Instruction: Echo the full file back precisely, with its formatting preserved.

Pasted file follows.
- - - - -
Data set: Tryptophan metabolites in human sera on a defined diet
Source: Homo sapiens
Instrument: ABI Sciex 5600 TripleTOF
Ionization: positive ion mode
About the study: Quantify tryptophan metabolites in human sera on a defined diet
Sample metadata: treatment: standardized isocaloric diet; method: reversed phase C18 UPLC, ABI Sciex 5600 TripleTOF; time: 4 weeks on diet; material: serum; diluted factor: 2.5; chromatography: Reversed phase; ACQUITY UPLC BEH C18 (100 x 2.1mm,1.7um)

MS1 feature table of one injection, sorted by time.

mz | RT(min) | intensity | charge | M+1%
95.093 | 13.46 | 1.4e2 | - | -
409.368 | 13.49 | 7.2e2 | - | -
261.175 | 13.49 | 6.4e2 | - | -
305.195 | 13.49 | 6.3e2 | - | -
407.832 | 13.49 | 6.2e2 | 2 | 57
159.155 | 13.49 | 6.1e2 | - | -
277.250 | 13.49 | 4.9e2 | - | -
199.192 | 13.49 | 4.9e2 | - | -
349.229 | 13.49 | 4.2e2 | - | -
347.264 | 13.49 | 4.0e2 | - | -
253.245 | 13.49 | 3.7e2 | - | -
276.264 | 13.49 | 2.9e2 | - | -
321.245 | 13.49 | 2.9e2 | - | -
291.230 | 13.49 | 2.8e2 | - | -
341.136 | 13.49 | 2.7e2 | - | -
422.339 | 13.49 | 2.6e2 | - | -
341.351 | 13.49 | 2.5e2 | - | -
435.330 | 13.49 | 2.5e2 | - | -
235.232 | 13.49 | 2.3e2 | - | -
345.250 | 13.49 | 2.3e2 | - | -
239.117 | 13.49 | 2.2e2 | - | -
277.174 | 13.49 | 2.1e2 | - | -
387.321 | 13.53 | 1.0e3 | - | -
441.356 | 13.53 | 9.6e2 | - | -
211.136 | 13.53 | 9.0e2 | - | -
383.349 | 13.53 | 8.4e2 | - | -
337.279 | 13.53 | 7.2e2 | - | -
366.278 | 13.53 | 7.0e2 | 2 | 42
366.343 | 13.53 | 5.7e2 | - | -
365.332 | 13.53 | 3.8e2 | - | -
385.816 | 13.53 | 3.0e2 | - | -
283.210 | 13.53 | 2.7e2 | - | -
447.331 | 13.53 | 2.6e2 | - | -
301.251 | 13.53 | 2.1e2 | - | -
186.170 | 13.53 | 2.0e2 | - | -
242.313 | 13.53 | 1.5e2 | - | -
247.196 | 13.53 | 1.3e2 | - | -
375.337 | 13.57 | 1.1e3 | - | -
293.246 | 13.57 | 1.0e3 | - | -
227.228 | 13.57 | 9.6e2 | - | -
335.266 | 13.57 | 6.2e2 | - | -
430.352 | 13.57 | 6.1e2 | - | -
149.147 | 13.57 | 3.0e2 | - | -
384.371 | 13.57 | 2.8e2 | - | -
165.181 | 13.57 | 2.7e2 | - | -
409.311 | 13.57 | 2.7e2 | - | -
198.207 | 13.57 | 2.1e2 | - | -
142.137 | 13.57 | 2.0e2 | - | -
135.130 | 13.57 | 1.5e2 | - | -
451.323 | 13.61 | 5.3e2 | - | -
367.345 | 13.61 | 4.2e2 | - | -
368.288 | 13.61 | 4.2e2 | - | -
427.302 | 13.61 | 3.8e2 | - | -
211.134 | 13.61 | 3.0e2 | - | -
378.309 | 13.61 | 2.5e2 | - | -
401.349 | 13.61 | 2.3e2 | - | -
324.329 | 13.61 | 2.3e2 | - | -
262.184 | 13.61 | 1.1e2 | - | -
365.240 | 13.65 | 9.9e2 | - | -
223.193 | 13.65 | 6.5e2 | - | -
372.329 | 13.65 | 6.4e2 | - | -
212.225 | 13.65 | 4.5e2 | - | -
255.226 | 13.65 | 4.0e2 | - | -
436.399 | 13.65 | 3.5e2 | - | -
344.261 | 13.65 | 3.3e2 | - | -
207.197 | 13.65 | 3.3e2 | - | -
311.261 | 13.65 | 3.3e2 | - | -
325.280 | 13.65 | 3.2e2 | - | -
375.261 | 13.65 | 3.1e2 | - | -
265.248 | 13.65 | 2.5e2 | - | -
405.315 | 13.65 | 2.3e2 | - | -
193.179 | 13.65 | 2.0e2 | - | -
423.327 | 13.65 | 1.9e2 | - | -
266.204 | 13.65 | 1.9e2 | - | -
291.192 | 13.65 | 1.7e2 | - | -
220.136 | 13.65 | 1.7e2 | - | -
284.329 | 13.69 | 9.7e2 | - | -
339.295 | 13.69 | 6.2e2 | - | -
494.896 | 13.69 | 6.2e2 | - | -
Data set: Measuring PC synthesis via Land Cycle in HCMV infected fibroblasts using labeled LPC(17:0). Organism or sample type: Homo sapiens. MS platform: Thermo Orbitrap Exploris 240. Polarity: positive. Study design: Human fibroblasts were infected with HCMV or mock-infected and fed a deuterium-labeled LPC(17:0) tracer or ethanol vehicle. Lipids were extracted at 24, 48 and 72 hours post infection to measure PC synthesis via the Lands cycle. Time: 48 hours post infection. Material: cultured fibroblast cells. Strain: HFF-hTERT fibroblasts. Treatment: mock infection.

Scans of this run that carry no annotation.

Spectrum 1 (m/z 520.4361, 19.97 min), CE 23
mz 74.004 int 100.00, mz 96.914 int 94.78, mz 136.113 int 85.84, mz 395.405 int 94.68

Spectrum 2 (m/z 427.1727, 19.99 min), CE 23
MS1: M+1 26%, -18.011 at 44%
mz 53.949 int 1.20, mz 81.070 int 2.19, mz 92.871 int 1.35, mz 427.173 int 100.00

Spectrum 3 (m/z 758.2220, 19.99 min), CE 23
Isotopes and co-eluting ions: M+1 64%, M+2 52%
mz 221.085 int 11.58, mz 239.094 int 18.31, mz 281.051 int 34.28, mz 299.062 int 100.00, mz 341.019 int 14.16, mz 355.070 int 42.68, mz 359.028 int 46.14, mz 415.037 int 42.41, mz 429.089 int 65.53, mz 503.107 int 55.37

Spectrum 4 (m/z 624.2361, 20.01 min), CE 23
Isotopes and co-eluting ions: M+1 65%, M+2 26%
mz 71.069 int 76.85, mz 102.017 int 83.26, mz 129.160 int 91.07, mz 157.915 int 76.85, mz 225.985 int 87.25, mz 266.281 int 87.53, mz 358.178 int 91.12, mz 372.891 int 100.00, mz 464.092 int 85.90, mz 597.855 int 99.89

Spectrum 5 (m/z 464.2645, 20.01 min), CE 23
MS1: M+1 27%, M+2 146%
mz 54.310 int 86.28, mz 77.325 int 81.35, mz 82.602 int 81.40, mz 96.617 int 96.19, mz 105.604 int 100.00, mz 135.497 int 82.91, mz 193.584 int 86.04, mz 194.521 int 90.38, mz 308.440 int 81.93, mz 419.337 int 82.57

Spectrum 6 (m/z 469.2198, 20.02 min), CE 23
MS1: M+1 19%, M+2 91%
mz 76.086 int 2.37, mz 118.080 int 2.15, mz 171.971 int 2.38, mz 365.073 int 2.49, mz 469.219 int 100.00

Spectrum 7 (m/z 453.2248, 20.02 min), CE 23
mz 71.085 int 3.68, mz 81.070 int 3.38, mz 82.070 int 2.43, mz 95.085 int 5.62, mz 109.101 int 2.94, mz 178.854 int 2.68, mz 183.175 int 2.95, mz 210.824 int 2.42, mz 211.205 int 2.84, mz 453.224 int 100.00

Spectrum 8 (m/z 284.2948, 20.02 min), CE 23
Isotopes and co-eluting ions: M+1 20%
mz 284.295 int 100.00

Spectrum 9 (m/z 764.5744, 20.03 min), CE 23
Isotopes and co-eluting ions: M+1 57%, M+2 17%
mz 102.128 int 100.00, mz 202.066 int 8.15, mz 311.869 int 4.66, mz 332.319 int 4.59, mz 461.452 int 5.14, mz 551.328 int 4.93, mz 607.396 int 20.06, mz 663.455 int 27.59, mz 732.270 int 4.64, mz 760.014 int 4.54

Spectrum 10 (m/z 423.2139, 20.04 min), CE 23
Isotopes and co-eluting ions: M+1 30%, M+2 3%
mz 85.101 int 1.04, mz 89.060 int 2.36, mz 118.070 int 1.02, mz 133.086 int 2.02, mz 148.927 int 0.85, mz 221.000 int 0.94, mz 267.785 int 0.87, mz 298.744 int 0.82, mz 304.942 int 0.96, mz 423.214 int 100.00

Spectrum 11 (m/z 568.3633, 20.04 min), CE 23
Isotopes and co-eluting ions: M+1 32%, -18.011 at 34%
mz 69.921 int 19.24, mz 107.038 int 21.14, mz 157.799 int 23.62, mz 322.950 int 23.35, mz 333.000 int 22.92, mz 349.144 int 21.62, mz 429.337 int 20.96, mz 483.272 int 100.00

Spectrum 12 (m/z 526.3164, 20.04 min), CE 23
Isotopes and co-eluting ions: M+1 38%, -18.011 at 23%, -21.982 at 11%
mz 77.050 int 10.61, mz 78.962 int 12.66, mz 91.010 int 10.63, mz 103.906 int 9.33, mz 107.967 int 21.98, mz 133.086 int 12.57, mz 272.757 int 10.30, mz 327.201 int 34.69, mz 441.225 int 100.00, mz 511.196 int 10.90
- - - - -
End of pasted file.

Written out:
Data set: Tryptophan metabolites in human sera on a defined diet
Source: Homo sapiens
Instrument: ABI Sciex 5600 TripleTOF
Ionization: positive ion mode
About the study: Quantify tryptophan metabolites in human sera on a defined diet
Sample metadata: treatment: standardized isocaloric diet; method: reversed phase C18 UPLC, ABI Sciex 5600 TripleTOF; time: 4 weeks on diet; material: serum; diluted factor: 2.5; chromatography: Reversed phase; ACQUITY UPLC BEH C18 (100 x 2.1mm,1.7um)

MS1 feature table of one injection, sorted by time.

mz | RT(min) | intensity | charge | M+1%
95.093 | 13.46 | 1.4e2 | - | -
409.368 | 13.49 | 7.2e2 | - | -
261.175 | 13.49 | 6.4e2 | - | -
305.195 | 13.49 | 6.3e2 | - | -
407.832 | 13.49 | 6.2e2 | 2 | 57
159.155 | 13.49 | 6.1e2 | - | -
277.250 | 13.49 | 4.9e2 | - | -
199.192 | 13.49 | 4.9e2 | - | -
349.229 | 13.49 | 4.2e2 | - | -
347.264 | 13.49 | 4.0e2 | - | -
253.245 | 13.49 | 3.7e2 | - | -
276.264 | 13.49 | 2.9e2 | - | -
321.245 | 13.49 | 2.9e2 | - | -
291.230 | 13.49 | 2.8e2 | - | -
341.136 | 13.49 | 2.7e2 | - | -
422.339 | 13.49 | 2.6e2 | - | -
341.351 | 13.49 | 2.5e2 | - | -
435.330 | 13.49 | 2.5e2 | - | -
235.232 | 13.49 | 2.3e2 | - | -
345.250 | 13.49 | 2.3e2 | - | -
239.117 | 13.49 | 2.2e2 | - | -
277.174 | 13.49 | 2.1e2 | - | -
387.321 | 13.53 | 1.0e3 | - | -
441.356 | 13.53 | 9.6e2 | - | -
211.136 | 13.53 | 9.0e2 | - | -
383.349 | 13.53 | 8.4e2 | - | -
337.279 | 13.53 | 7.2e2 | - | -
366.278 | 13.53 | 7.0e2 | 2 | 42
366.343 | 13.53 | 5.7e2 | - | -
365.332 | 13.53 | 3.8e2 | - | -
385.816 | 13.53 | 3.0e2 | - | -
283.210 | 13.53 | 2.7e2 | - | -
447.331 | 13.53 | 2.6e2 | - | -
301.251 | 13.53 | 2.1e2 | - | -
186.170 | 13.53 | 2.0e2 | - | -
242.313 | 13.53 | 1.5e2 | - | -
247.196 | 13.53 | 1.3e2 | - | -
375.337 | 13.57 | 1.1e3 | - | -
293.246 | 13.57 | 1.0e3 | - | -
227.228 | 13.57 | 9.6e2 | - | -
335.266 | 13.57 | 6.2e2 | - | -
430.352 | 13.57 | 6.1e2 | - | -
149.147 | 13.57 | 3.0e2 | - | -
384.371 | 13.57 | 2.8e2 | - | -
165.181 | 13.57 | 2.7e2 | - | -
409.311 | 13.57 | 2.7e2 | - | -
198.207 | 13.57 | 2.1e2 | - | -
142.137 | 13.57 | 2.0e2 | - | -
135.130 | 13.57 | 1.5e2 | - | -
451.323 | 13.61 | 5.3e2 | - | -
367.345 | 13.61 | 4.2e2 | - | -
368.288 | 13.61 | 4.2e2 | - | -
427.302 | 13.61 | 3.8e2 | - | -
211.134 | 13.61 | 3.0e2 | - | -
378.309 | 13.61 | 2.5e2 | - | -
401.349 | 13.61 | 2.3e2 | - | -
324.329 | 13.61 | 2.3e2 | - | -
262.184 | 13.61 | 1.1e2 | - | -
365.240 | 13.65 | 9.9e2 | - | -
223.193 | 13.65 | 6.5e2 | - | -
372.329 | 13.65 | 6.4e2 | - | -
212.225 | 13.65 | 4.5e2 | - | -
255.226 | 13.65 | 4.0e2 | - | -
436.399 | 13.65 | 3.5e2 | - | -
344.261 | 13.65 | 3.3e2 | - | -
207.197 | 13.65 | 3.3e2 | - | -
311.261 | 13.65 | 3.3e2 | - | -
325.280 | 13.65 | 3.2e2 | - | -
375.261 | 13.65 | 3.1e2 | - | -
265.248 | 13.65 | 2.5e2 | - | -
405.315 | 13.65 | 2.3e2 | - | -
193.179 | 13.65 | 2.0e2 | - | -
423.327 | 13.65 | 1.9e2 | - | -
266.204 | 13.65 | 1.9e2 | - | -
291.192 | 13.65 | 1.7e2 | - | -
220.136 | 13.65 | 1.7e2 | - | -
284.329 | 13.69 | 9.7e2 | - | -
339.295 | 13.69 | 6.2e2 | - | -
494.896 | 13.69 | 6.2e2 | - | -
Data set: Measuring PC synthesis via Land Cycle in HCMV infected fibroblasts using labeled LPC(17:0). Organism or sample type: Homo sapiens. MS platform: Thermo Orbitrap Exploris 240. Polarity: positive. Study design: Human fibroblasts were infected with HCMV or mock-infected and fed a deuterium-labeled LPC(17:0) tracer or ethanol vehicle. Lipids were extracted at 24, 48 and 72 hours post infection to measure PC synthesis via the Lands cycle. Time: 48 hours post infection. Material: cultured fibroblast cells. Strain: HFF-hTERT fibroblasts. Treatment: mock infection.

Scans of this run that carry no annotation.

Spectrum 1 (m/z 520.4361, 19.97 min), CE 23
mz 74.004 int 100.00, mz 96.914 int 94.78, mz 136.113 int 85.84, mz 395.405 int 94.68

Spectrum 2 (m/z 427.1727, 19.99 min), CE 23
MS1: M+1 26%, -18.011 at 44%
mz 53.949 int 1.20, mz 81.070 int 2.19, mz 92.871 int 1.35, mz 427.173 int 100.00

Spectrum 3 (m/z 758.2220, 19.99 min), CE 23
Isotopes and co-eluting ions: M+1 64%, M+2 52%
mz 221.085 int 11.58, mz 239.094 int 18.31, mz 281.051 int 34.28, mz 299.062 int 100.00, mz 341.019 int 14.16, mz 355.070 int 42.68, mz 359.028 int 46.14, mz 415.037 int 42.41, mz 429.089 int 65.53, mz 503.107 int 55.37

Spectrum 4 (m/z 624.2361, 20.01 min), CE 23
Isotopes and co-eluting ions: M+1 65%, M+2 26%
mz 71.069 int 76.85, mz 102.017 int 83.26, mz 129.160 int 91.07, mz 157.915 int 76.85, mz 225.985 int 87.25, mz 266.281 int 87.53, mz 358.178 int 91.12, mz 372.891 int 100.00, mz 464.092 int 85.90, mz 597.855 int 99.89

Spectrum 5 (m/z 464.2645, 20.01 min), CE 23
MS1: M+1 27%, M+2 146%
mz 54.310 int 86.28, mz 77.325 int 81.35, mz 82.602 int 81.40, mz 96.617 int 96.19, mz 105.604 int 100.00, mz 135.497 int 82.91, mz 193.584 int 86.04, mz 194.521 int 90.38, mz 308.440 int 81.93, mz 419.337 int 82.57

Spectrum 6 (m/z 469.2198, 20.02 min), CE 23
MS1: M+1 19%, M+2 91%
mz 76.086 int 2.37, mz 118.080 int 2.15, mz 171.971 int 2.38, mz 365.073 int 2.49, mz 469.219 int 100.00

Spectrum 7 (m/z 453.2248, 20.02 min), CE 23
mz 71.085 int 3.68, mz 81.070 int 3.38, mz 82.070 int 2.43, mz 95.085 int 5.62, mz 109.101 int 2.94, mz 178.854 int 2.68, mz 183.175 int 2.95, mz 210.824 int 2.42, mz 211.205 int 2.84, mz 453.224 int 100.00

Spectrum 8 (m/z 284.2948, 20.02 min), CE 23
Isotopes and co-eluting ions: M+1 20%
mz 284.295 int 100.00

Spectrum 9 (m/z 764.5744, 20.03 min), CE 23
Isotopes and co-eluting ions: M+1 57%, M+2 17%
mz 102.128 int 100.00, mz 202.066 int 8.15, mz 311.869 int 4.66, mz 332.319 int 4.59, mz 461.452 int 5.14, mz 551.328 int 4.93, mz 607.396 int 20.06, mz 663.455 int 27.59, mz 732.270 int 4.64, mz 760.014 int 4.54

Spectrum 10 (m/z 423.2139, 20.04 min), CE 23
Isotopes and co-eluting ions: M+1 30%, M+2 3%
mz 85.101 int 1.04, mz 89.060 int 2.36, mz 118.070 int 1.02, mz 133.086 int 2.02, mz 148.927 int 0.85, mz 221.000 int 0.94, mz 267.785 int 0.87, mz 298.744 int 0.82, mz 304.942 int 0.96, mz 423.214 int 100.00

Spectrum 11 (m/z 568.3633, 20.04 min), CE 23
Isotopes and co-eluting ions: M+1 32%, -18.011 at 34%
mz 69.921 int 19.24, mz 107.038 int 21.14, mz 157.799 int 23.62, mz 322.950 int 23.35, mz 333.000 int 22.92, mz 349.144 int 21.62, mz 429.337 int 20.96, mz 483.272 int 100.00

Spectrum 12 (m/z 526.3164, 20.04 min), CE 23
Isotopes and co-eluting ions: M+1 38%, -18.011 at 23%, -21.982 at 11%
mz 77.050 int 10.61, mz 78.962 int 12.66, mz 91.010 int 10.63, mz 103.906 int 9.33, mz 107.967 int 21.98, mz 133.086 int 12.57, mz 272.757 int 10.30, mz 327.201 int 34.69, mz 441.225 int 100.00, mz 511.196 int 10.90